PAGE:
(Bloomberg) — What has been the weakest month for U.S. stocks began with a selloff as the rout in risk assets around the world resumed amid fresh signs China’s slowdown is hampering global growth.
The Standard & Poor’s 500 Index swooned into September with its third-biggest loss in 2015 as the beating that erased $5.7 trillion from the value of global equities last month continued. Crude tumbled the most in seven months, while emerging-market assets sank. A measure of risk premium on high-yield debt jumped the most in nearly a month in a sign of waning investor confidence, while demand for haven assets surged.
“September is the worst month of the year historically and that’s scaring people a little bit,” Peter Tuz, who helps manage more than $430 million as president of Chase Investment Counsel Corp. in Charlottesville, Virginia, said by phone. “The China PMI seemed to set it off but people are deciding this morning to take some money off the table, just sitting on cash for a while and that’s feeding on itself on top of a down day already.”
The S&P 500 fell 2.9 percent at 3:30 p.m. in New York after plunging 6.3 percent in August for its worst month since 2012. It has fallen 1.1 percent on average in the month of September going back to 1927, according to data compiled by Bloomberg.
Asian shares started Tuesday’s selloff after a gauge of Chinese manufacturing fell to a three-year low. European stocks followed after a reports pointed to weaker growth in the region, and the slump spread to the U.S. amid data showing the slowest expansion in manufacturing in two years. Treasuries and gold climbed while oil pulled back after a three-day rally sent it into a bull market. The yen strengthened the most among major currencies.
The International Monetary Fund on Tuesday joined private forecasters including Citigroup Inc. and Morgan Stanley in anticipating slower expansion as China’s growth weakens and Brazil’s economy shrinks.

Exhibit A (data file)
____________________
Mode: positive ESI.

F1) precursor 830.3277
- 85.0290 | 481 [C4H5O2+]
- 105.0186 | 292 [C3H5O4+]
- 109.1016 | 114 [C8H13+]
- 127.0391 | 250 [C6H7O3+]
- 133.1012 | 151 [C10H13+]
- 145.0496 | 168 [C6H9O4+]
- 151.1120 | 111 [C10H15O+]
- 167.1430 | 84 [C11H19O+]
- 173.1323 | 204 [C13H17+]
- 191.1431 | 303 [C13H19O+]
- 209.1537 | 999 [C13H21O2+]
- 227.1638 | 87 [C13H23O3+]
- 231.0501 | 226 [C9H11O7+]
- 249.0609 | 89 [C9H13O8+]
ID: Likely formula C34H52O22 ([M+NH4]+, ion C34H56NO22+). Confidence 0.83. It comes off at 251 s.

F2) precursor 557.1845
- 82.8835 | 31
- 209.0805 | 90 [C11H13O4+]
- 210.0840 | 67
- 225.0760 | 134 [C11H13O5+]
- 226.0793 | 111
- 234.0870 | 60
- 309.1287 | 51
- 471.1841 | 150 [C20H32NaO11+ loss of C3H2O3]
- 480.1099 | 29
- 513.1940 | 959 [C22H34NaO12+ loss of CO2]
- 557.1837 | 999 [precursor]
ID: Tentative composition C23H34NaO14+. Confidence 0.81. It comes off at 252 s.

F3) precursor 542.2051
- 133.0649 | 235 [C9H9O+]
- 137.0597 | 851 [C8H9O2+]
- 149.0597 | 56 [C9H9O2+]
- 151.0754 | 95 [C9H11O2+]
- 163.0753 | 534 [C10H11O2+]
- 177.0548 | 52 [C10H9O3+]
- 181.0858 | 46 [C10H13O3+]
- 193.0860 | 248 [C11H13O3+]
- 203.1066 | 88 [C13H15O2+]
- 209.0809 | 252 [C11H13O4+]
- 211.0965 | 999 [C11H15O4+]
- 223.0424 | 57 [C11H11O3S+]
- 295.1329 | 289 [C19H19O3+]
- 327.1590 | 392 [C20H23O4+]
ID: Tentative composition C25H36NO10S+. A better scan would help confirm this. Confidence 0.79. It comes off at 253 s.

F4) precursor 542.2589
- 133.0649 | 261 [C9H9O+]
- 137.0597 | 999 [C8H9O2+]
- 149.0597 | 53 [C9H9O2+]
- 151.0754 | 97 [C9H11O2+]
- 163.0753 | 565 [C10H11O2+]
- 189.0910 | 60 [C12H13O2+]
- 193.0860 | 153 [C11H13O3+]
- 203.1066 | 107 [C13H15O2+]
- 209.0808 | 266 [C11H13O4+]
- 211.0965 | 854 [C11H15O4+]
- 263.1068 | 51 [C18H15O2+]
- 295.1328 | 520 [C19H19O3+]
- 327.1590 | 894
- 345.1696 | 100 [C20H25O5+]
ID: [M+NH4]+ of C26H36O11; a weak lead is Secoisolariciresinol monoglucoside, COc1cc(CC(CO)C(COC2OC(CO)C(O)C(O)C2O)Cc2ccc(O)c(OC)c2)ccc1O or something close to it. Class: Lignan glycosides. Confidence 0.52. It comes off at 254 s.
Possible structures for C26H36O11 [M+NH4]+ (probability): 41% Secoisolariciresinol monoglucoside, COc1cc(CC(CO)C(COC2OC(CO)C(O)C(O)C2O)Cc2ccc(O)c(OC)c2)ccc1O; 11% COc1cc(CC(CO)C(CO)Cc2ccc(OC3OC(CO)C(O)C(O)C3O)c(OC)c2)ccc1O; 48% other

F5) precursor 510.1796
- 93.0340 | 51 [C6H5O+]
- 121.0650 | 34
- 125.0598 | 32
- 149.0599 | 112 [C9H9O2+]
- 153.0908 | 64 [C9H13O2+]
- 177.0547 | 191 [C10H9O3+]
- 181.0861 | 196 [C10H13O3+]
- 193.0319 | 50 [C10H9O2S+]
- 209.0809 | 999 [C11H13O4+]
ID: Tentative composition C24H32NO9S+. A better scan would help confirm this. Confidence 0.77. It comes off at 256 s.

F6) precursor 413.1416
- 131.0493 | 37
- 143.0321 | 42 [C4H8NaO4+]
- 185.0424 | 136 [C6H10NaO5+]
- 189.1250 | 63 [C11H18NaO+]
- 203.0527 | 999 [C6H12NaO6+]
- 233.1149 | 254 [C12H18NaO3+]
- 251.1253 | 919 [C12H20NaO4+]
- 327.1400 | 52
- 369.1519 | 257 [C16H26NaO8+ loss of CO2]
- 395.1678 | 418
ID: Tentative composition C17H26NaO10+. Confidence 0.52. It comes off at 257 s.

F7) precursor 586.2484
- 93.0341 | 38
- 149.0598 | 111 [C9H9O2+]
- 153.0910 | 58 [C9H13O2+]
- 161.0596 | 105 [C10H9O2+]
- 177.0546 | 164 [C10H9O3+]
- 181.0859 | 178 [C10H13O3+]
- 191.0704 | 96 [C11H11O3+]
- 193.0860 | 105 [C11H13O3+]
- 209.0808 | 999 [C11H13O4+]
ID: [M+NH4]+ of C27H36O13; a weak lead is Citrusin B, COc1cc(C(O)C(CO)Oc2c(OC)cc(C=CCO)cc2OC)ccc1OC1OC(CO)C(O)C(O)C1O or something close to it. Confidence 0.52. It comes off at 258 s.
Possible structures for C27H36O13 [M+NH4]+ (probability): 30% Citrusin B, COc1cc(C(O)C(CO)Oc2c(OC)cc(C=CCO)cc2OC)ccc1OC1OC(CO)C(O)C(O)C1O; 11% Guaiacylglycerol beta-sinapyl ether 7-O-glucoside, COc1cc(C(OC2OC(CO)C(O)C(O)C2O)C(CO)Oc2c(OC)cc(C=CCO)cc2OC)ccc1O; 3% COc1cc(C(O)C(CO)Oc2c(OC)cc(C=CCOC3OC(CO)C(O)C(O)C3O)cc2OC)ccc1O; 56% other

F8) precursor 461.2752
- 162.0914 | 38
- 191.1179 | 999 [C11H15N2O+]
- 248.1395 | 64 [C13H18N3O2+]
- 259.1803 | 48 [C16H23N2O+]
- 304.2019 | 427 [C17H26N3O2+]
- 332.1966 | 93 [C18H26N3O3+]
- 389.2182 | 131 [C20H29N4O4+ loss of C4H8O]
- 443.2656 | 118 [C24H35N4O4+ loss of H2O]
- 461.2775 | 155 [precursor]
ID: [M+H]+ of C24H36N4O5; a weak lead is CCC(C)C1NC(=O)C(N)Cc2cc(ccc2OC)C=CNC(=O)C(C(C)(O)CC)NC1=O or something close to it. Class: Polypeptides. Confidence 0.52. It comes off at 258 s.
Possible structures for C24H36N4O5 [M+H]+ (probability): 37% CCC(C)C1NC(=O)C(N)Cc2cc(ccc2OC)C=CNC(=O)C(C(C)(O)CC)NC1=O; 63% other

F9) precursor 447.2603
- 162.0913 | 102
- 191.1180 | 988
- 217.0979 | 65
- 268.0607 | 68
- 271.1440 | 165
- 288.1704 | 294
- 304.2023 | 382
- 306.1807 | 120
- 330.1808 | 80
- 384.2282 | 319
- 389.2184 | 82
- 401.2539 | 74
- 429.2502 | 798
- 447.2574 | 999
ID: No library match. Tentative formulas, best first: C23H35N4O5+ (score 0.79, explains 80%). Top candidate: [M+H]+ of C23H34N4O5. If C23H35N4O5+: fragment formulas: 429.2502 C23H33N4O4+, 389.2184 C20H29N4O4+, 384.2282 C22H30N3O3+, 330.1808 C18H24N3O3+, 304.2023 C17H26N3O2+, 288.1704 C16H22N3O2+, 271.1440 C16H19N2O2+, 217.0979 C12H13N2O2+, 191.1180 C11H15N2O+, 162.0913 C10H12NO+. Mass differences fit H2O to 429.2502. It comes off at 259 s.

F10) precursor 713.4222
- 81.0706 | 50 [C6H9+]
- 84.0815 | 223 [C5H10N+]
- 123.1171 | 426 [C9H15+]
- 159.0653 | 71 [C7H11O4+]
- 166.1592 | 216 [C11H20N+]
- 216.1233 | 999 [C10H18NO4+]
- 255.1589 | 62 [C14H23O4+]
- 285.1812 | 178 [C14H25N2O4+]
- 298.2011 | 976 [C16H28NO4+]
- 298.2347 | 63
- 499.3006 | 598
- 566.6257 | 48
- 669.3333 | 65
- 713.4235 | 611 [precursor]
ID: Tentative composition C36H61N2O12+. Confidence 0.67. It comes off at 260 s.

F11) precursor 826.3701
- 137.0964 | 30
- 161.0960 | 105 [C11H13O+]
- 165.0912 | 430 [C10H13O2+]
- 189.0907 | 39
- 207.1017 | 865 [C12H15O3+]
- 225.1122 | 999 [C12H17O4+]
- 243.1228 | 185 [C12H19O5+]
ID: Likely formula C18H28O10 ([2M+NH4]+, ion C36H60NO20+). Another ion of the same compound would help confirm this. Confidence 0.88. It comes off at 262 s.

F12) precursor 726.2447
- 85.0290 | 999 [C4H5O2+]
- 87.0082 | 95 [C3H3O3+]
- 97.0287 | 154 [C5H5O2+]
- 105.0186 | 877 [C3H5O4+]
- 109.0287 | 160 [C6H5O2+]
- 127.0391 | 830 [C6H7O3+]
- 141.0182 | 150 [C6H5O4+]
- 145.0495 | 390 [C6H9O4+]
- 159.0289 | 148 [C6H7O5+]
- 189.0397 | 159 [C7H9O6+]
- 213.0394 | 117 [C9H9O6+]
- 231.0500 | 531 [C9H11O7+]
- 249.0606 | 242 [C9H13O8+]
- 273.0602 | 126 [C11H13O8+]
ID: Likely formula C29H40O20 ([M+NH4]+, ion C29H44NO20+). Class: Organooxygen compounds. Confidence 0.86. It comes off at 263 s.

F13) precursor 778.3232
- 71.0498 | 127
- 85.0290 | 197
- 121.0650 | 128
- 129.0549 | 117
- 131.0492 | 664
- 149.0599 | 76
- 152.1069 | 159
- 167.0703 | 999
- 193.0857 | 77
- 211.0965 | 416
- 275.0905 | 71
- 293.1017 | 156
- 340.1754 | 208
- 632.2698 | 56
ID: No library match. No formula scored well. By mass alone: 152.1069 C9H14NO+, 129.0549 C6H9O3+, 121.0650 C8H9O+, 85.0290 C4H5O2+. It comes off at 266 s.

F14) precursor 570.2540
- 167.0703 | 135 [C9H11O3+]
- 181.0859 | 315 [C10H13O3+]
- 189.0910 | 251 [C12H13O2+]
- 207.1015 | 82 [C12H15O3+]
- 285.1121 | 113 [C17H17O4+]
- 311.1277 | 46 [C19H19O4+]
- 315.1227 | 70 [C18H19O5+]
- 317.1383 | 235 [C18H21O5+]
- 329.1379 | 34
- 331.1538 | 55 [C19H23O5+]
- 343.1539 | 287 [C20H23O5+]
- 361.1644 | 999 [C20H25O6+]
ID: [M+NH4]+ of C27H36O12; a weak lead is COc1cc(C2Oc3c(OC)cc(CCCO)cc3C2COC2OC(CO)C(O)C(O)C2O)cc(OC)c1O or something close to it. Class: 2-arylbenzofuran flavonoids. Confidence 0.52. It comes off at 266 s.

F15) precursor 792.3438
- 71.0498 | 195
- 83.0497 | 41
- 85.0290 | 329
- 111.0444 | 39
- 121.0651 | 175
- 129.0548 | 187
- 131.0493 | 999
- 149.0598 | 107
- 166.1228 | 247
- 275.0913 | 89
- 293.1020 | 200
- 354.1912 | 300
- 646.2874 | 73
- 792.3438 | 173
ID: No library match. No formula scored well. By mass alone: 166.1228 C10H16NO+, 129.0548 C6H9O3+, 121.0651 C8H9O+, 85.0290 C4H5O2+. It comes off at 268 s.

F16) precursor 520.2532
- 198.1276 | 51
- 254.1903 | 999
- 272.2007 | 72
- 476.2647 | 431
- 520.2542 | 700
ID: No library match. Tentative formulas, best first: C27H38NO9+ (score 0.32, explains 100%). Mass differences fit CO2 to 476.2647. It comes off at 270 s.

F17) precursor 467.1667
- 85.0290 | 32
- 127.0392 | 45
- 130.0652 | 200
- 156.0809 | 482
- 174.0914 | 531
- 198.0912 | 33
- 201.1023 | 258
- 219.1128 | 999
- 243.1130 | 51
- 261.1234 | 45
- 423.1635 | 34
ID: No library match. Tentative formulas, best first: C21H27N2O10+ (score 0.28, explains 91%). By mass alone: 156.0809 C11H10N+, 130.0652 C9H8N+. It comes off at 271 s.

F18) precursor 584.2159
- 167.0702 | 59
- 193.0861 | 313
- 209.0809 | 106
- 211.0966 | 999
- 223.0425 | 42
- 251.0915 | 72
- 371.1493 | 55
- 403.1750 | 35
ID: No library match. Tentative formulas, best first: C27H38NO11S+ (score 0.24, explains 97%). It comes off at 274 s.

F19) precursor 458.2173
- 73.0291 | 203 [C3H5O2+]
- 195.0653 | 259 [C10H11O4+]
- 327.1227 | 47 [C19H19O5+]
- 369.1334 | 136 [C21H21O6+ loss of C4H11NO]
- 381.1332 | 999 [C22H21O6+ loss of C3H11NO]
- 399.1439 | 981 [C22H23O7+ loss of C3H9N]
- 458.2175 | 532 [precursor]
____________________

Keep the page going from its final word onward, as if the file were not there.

The risk premium on the Markit CDX North American High Yield Index, a credit-default swaps benchmark tied to the debt of 100 speculative-grade companies, headed for the biggest jump in almost a month. The gauge rises when investor confidence deteriorates.
Trading in U.S. equities has been volatile. Last week alone, the S&P 500 plunged the most since 2011 to enter a correction before rallying more than 6 percent over two days for its best back-to-back gains since the beginning of the bull market in 2009. The Chicago Board Options Volatility Index jumped 10 percent Tuesday after rising posting its biggest monthly advance in data going back to 1990.
“The market is running around nervous, not sure what to pay attention to,” said Robert Pavlik, who helps oversee $9.1 billion as chief market strategist at Boston Private Wealth. “People are worried about China today but they’re going from one issue to the next issue. The market’s not necessarily trading on news. Everybody seems to be looking for an excuse.”
Stocks in emerging countries also picked up where they left off in August, sliding by 2.3 percent Tuesday. A slowdown in China has repercussions for countries from Brazil to Russia and South Africa, which rely on demand from the world’s second- largest economy for exports of goods. The prospects of the Federal Reserve raising interest rates as soon as this month is also weighing on sentiment.
The Fed is scrutinizing data to determine the timing and pace of its first interest-rate increase since 2006. Attention will focus this week on the government’s August jobs report, due Friday, as the last major data point before the Fed’s meeting on Sept. 16-17.
Boston Fed President Eric Rosengren said Tuesday uncertainty over inflation and global growth justifies a modest pace of interest-rate increases, regardless of when the central bank begins tightening.